The Wandering Wizard Dev. Journal #1: Starting Out

Late last month I decided to reboot a project that I had started last semester. I had made some good progress on it before summer break but I stopped working on it when I was inspired to develop my proposal platformer. Ever since taking an android development class in Fall of 2011 I had been searching for my great idea and one day while out walking I realized that the problem with a lot of mobile games is the way that they are controlled. Like it or not, virtual joysticks and numpads will never come close to a keyboard or a controller. After coming to this conclusion the light bulb went on and I thought of a (hopefully) pretty good idea.

The Concept

The resulting vision was a puzzle platformer where you had no direct control of your character, but instead indirectly manipulated his movements using a set of spells. The main character, who I will now refer to as “the wizard”, can cast spells in two different ways. One way is to shoot them as a projectile. This affects the environment around him; such as burning ropes and freezing water. The second way he can cast spells is on himself. For example if he needs to stop moving to avoid being crushed he would cast the ice spell on himself.

When playing any level the challenge is twofold. Firstly the player must figure out how to effectively use the wizard’s spells to get through the level. Secondly, once the player knows what they need to do they have to actually do it right. Many levels require timing and precision to make it through alive.

Words can only convey so much so here is a video of a very early stage of the game (ignore the title, I have changed it since making the video)

Where to Start?

After developing my concept I had to figure out where to start. When starting a game there are many options. I could have programmed everything straight from OpenGl. This is a graphics library that is supported by android. If I went this route I would be doing a lot of background coding like a tile engine and a physics engine. I also would be placing all the graphics straight from code unless I made my own map editor or something. Even if I used preexisting libraries and engines there would still be a lot of groundwork to do before there was any real tangible result. Many programmers love to tinker in all that stuff and have full control of everything but I firmly believe in not reinventing the wheel and getting right to the fun stuff.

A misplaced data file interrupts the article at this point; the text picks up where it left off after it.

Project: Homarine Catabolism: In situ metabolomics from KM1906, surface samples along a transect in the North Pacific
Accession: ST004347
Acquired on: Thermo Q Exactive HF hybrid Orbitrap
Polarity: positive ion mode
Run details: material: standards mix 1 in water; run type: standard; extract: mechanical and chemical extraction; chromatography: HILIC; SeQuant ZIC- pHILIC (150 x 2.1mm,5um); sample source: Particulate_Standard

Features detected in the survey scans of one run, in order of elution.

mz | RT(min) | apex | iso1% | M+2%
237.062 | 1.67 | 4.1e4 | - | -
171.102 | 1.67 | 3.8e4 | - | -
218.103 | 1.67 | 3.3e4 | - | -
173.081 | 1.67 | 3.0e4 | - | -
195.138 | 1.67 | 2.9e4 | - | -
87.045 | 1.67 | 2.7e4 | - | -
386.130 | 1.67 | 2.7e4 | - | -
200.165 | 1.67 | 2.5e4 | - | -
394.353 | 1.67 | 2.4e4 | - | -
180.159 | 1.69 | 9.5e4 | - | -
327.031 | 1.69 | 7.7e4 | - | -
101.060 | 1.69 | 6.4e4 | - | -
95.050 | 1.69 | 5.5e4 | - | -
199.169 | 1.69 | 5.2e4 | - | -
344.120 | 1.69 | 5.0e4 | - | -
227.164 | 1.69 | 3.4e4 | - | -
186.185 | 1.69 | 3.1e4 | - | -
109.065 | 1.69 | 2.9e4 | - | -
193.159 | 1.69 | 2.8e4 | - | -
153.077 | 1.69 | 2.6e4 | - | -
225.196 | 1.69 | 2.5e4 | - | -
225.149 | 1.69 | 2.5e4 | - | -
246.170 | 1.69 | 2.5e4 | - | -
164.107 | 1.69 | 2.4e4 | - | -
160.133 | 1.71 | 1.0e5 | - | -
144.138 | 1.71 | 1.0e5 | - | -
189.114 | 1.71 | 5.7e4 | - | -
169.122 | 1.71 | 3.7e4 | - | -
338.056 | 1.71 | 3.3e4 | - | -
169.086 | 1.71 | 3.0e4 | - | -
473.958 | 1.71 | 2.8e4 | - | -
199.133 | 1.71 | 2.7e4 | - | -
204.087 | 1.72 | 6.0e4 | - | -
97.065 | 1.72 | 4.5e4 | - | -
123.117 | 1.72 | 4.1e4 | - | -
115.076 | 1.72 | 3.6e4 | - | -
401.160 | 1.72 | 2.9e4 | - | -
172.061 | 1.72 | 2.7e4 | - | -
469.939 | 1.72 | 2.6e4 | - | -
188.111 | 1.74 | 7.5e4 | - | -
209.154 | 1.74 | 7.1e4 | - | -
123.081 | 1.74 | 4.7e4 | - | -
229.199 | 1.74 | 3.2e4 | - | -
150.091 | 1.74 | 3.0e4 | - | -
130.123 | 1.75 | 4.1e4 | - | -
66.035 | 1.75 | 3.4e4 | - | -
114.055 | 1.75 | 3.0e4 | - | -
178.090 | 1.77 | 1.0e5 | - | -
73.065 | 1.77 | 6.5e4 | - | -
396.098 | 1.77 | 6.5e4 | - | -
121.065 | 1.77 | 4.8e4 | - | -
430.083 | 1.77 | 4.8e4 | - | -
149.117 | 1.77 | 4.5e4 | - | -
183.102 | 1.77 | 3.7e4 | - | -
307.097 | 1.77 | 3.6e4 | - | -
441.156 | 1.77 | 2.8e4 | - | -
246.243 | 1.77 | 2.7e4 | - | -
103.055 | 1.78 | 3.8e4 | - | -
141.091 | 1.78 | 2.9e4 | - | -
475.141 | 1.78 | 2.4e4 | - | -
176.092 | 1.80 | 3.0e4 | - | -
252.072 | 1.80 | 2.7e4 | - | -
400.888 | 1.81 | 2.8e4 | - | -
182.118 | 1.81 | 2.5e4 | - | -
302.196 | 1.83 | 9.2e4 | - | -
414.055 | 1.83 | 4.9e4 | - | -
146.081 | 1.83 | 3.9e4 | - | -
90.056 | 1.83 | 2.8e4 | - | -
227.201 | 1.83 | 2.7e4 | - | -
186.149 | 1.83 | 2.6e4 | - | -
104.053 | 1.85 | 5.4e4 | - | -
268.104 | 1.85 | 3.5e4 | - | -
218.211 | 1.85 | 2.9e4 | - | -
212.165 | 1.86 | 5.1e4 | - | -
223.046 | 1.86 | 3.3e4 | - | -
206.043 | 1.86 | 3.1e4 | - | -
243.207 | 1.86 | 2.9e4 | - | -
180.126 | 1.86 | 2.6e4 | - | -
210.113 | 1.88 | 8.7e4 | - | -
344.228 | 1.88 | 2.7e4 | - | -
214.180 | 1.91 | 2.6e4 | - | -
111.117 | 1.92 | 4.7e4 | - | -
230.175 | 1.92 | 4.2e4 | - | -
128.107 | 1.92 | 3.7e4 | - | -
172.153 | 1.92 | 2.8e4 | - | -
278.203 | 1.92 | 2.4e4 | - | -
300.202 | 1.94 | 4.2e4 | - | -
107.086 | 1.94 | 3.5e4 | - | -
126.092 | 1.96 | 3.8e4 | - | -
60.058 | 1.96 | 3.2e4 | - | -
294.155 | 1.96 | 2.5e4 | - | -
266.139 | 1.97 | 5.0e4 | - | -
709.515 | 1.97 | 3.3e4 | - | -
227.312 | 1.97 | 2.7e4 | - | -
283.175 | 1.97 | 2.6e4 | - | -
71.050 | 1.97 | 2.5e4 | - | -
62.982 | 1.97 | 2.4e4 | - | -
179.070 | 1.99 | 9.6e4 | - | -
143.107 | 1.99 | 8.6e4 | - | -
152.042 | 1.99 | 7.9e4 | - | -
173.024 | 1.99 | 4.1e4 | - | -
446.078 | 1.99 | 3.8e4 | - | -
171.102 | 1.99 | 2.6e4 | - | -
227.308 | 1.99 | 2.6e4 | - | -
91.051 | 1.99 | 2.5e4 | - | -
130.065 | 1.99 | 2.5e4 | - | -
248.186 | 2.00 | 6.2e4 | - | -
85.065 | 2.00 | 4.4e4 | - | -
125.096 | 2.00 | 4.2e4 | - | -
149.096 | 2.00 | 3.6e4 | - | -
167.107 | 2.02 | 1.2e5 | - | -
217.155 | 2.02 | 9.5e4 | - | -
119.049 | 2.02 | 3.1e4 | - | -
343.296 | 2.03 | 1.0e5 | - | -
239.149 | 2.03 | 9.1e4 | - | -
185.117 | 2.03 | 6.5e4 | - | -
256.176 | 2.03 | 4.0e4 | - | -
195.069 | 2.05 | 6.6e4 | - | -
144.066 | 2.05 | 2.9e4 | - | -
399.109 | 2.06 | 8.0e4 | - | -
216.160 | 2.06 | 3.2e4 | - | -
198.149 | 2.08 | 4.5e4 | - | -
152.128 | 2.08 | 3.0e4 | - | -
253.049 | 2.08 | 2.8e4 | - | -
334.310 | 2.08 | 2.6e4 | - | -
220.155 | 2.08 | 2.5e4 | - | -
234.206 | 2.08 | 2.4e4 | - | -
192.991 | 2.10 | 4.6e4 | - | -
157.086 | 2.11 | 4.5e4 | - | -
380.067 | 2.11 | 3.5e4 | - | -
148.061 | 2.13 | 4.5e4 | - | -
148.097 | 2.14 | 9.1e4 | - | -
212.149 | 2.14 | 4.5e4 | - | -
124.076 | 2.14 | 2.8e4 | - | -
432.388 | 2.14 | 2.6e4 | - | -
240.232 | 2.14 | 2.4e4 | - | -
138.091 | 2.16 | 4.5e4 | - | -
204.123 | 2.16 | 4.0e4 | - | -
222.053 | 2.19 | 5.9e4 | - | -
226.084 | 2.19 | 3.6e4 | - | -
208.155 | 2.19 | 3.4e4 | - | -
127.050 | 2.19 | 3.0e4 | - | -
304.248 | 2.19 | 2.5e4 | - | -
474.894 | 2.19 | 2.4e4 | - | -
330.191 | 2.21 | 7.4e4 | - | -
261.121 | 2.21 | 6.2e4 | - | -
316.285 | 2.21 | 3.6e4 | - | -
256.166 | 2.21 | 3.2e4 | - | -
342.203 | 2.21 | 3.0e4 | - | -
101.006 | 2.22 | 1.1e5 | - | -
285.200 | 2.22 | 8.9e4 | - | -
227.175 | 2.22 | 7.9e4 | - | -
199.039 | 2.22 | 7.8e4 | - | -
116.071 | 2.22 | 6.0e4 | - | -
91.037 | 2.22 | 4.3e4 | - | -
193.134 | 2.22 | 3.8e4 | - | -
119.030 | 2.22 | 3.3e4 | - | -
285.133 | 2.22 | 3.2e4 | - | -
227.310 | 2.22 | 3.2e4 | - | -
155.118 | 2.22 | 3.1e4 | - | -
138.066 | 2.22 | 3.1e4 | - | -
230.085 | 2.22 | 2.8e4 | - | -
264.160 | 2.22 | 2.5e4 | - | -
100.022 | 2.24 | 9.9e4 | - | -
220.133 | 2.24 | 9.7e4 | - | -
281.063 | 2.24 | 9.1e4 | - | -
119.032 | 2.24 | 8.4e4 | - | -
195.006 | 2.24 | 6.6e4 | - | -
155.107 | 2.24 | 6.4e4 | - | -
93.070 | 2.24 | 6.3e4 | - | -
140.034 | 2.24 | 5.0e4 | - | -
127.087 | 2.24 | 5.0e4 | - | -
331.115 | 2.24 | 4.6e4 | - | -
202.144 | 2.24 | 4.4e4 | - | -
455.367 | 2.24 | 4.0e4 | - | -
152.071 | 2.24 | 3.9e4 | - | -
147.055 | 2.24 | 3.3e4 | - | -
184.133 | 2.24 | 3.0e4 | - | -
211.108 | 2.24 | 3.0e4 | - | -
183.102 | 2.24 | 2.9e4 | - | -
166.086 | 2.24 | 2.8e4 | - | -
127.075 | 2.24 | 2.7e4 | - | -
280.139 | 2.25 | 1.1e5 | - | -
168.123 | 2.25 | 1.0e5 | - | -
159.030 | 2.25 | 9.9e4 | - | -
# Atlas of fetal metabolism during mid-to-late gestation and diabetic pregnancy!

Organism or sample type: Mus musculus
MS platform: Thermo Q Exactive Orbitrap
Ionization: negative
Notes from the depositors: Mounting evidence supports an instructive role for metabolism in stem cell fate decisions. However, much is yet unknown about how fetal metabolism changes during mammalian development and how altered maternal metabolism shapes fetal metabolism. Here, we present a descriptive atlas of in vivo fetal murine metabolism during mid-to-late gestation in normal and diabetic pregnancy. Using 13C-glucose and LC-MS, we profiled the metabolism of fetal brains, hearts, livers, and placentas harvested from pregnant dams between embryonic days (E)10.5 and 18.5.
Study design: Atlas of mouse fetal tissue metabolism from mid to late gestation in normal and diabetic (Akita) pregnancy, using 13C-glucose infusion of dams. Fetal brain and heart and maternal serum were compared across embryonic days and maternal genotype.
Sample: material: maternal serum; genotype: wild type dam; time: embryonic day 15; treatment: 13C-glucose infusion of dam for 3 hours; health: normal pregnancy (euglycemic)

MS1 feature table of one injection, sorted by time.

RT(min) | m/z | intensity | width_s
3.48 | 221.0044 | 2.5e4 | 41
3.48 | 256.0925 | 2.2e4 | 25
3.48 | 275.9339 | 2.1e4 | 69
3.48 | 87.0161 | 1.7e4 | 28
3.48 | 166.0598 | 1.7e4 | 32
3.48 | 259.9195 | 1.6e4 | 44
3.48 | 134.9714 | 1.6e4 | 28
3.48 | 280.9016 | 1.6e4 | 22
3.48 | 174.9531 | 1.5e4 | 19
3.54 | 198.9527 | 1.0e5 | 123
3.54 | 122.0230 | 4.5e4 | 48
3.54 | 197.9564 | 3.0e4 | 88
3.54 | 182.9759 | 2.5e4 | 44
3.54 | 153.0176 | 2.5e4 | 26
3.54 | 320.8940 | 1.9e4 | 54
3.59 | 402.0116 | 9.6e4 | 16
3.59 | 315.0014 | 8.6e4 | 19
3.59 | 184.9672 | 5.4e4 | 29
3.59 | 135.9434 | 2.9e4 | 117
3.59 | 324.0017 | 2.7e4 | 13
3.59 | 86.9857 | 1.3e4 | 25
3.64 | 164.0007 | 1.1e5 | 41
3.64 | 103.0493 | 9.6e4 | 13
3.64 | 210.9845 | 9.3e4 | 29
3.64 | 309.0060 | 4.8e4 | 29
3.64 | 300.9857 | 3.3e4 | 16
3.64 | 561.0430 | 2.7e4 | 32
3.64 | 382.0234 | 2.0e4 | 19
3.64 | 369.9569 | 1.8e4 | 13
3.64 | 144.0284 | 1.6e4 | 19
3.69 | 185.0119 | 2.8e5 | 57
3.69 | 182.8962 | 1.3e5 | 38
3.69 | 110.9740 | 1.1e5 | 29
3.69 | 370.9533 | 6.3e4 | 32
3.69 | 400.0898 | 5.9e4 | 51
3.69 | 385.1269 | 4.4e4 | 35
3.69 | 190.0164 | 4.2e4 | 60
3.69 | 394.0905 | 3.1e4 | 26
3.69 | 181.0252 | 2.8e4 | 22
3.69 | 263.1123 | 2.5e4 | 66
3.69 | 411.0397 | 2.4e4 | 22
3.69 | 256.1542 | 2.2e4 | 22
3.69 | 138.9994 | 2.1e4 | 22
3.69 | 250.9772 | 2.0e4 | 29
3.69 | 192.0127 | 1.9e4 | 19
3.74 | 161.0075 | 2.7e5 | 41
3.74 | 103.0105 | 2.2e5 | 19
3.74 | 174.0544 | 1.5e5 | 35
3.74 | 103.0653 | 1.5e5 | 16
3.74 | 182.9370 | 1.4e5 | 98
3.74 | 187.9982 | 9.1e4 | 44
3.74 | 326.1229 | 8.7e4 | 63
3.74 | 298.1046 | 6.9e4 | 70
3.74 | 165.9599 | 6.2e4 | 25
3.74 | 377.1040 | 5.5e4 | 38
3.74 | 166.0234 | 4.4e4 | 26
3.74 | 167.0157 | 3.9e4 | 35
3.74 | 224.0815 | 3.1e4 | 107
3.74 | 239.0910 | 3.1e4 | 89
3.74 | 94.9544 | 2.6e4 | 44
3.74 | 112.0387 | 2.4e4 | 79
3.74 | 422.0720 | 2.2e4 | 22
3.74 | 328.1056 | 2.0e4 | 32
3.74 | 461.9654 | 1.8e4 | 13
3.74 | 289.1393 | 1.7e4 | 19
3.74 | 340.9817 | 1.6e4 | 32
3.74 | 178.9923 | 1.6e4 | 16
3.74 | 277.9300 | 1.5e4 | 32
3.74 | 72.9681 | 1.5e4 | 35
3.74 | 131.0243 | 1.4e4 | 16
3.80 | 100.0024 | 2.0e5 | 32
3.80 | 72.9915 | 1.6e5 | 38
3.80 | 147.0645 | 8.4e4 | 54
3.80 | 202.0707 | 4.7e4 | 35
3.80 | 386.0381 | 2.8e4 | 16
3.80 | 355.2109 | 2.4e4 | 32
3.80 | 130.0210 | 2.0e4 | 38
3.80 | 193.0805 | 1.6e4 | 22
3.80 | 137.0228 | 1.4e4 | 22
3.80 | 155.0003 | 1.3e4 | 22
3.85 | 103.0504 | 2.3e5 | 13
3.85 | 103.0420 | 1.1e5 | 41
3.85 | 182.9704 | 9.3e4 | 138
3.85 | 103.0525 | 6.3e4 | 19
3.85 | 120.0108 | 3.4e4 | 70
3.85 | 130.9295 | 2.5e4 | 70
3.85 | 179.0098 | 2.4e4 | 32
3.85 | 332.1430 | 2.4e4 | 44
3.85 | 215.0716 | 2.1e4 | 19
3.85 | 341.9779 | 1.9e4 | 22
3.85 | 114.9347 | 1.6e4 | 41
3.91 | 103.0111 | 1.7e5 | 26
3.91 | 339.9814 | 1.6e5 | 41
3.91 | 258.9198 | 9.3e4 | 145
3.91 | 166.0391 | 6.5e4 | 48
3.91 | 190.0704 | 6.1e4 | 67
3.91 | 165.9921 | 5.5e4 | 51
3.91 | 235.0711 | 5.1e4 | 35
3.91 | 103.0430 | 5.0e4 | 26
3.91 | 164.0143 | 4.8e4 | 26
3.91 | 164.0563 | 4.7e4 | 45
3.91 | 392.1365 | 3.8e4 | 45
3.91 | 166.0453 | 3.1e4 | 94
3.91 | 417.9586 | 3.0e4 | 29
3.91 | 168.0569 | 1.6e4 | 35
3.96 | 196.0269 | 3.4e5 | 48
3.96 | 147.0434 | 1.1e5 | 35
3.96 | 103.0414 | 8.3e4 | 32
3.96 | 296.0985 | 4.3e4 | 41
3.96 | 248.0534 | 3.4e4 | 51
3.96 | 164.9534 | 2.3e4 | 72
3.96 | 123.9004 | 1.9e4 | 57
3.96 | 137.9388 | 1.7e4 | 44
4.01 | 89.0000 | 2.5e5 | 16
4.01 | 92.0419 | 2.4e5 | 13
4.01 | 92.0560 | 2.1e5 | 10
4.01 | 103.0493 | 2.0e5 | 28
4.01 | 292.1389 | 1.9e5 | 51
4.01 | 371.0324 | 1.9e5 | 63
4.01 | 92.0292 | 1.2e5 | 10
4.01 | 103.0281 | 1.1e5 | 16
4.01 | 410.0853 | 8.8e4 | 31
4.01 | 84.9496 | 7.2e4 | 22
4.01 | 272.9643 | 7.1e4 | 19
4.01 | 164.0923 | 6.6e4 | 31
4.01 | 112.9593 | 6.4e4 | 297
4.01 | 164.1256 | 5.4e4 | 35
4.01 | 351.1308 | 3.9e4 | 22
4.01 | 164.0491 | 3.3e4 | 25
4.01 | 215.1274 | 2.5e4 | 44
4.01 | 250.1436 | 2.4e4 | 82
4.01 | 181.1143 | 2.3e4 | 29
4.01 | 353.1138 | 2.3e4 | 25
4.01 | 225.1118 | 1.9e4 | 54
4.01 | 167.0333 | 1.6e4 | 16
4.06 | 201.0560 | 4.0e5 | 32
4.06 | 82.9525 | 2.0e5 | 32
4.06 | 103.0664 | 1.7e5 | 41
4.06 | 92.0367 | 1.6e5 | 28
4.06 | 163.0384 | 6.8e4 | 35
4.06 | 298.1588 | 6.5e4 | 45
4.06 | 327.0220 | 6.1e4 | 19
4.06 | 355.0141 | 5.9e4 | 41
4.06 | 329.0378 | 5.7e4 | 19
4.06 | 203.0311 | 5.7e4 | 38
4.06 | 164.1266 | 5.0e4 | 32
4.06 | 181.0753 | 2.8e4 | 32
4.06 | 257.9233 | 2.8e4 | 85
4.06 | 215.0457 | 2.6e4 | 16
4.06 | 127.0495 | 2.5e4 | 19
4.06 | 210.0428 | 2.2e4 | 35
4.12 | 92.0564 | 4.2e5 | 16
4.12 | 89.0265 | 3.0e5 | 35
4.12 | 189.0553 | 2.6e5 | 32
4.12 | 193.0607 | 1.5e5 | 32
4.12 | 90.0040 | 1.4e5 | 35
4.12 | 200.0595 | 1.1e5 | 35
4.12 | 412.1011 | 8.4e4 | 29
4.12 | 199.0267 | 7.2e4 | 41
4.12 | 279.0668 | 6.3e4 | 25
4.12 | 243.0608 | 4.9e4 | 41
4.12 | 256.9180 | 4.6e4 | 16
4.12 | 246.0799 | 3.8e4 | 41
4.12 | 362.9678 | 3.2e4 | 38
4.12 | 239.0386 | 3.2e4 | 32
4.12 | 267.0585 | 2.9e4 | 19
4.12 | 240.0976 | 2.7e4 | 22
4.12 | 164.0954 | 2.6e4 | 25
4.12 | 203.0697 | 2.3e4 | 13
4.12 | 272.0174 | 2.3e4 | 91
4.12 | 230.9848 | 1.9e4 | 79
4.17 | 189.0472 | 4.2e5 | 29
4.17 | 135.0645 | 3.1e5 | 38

In the end I settled on a cross platform game creation tool called Unity3D. Normally the android version of this software would cost a pretty penny but I was lucky enough to get it during a student giveaway period. Although Unity is meant for 3D game development after doing some research I confirmed that it was perfectly viable for 2D development as well.  By using this tool I was saved the trouble of graphics coding and physics coding. I could even drag my sprites right into a viewport to build the levels! Additionally Unity has an asset store with many free and paid plugins that basically just make development faster and life easier. On top of all these advantages the potential for expansion that Unity gives me is amazing. If I want to in the future I can easily deploy my game to the web, iphone, mac, and pc. In future versions of Unity I believe even Linux and Windows 8 Tablet apps will be supported.

To Be Continued…

This is all the information I feel like writing about right now but expect more information in the future. I plan to talk about various things such as difficulties I’ve faced with Unity, where I’m getting my graphics and music, and whatever else I feel like. I’ve made a lot of progress in the few weeks that I’ve been working and I look forward to eventually sharing my game with the world!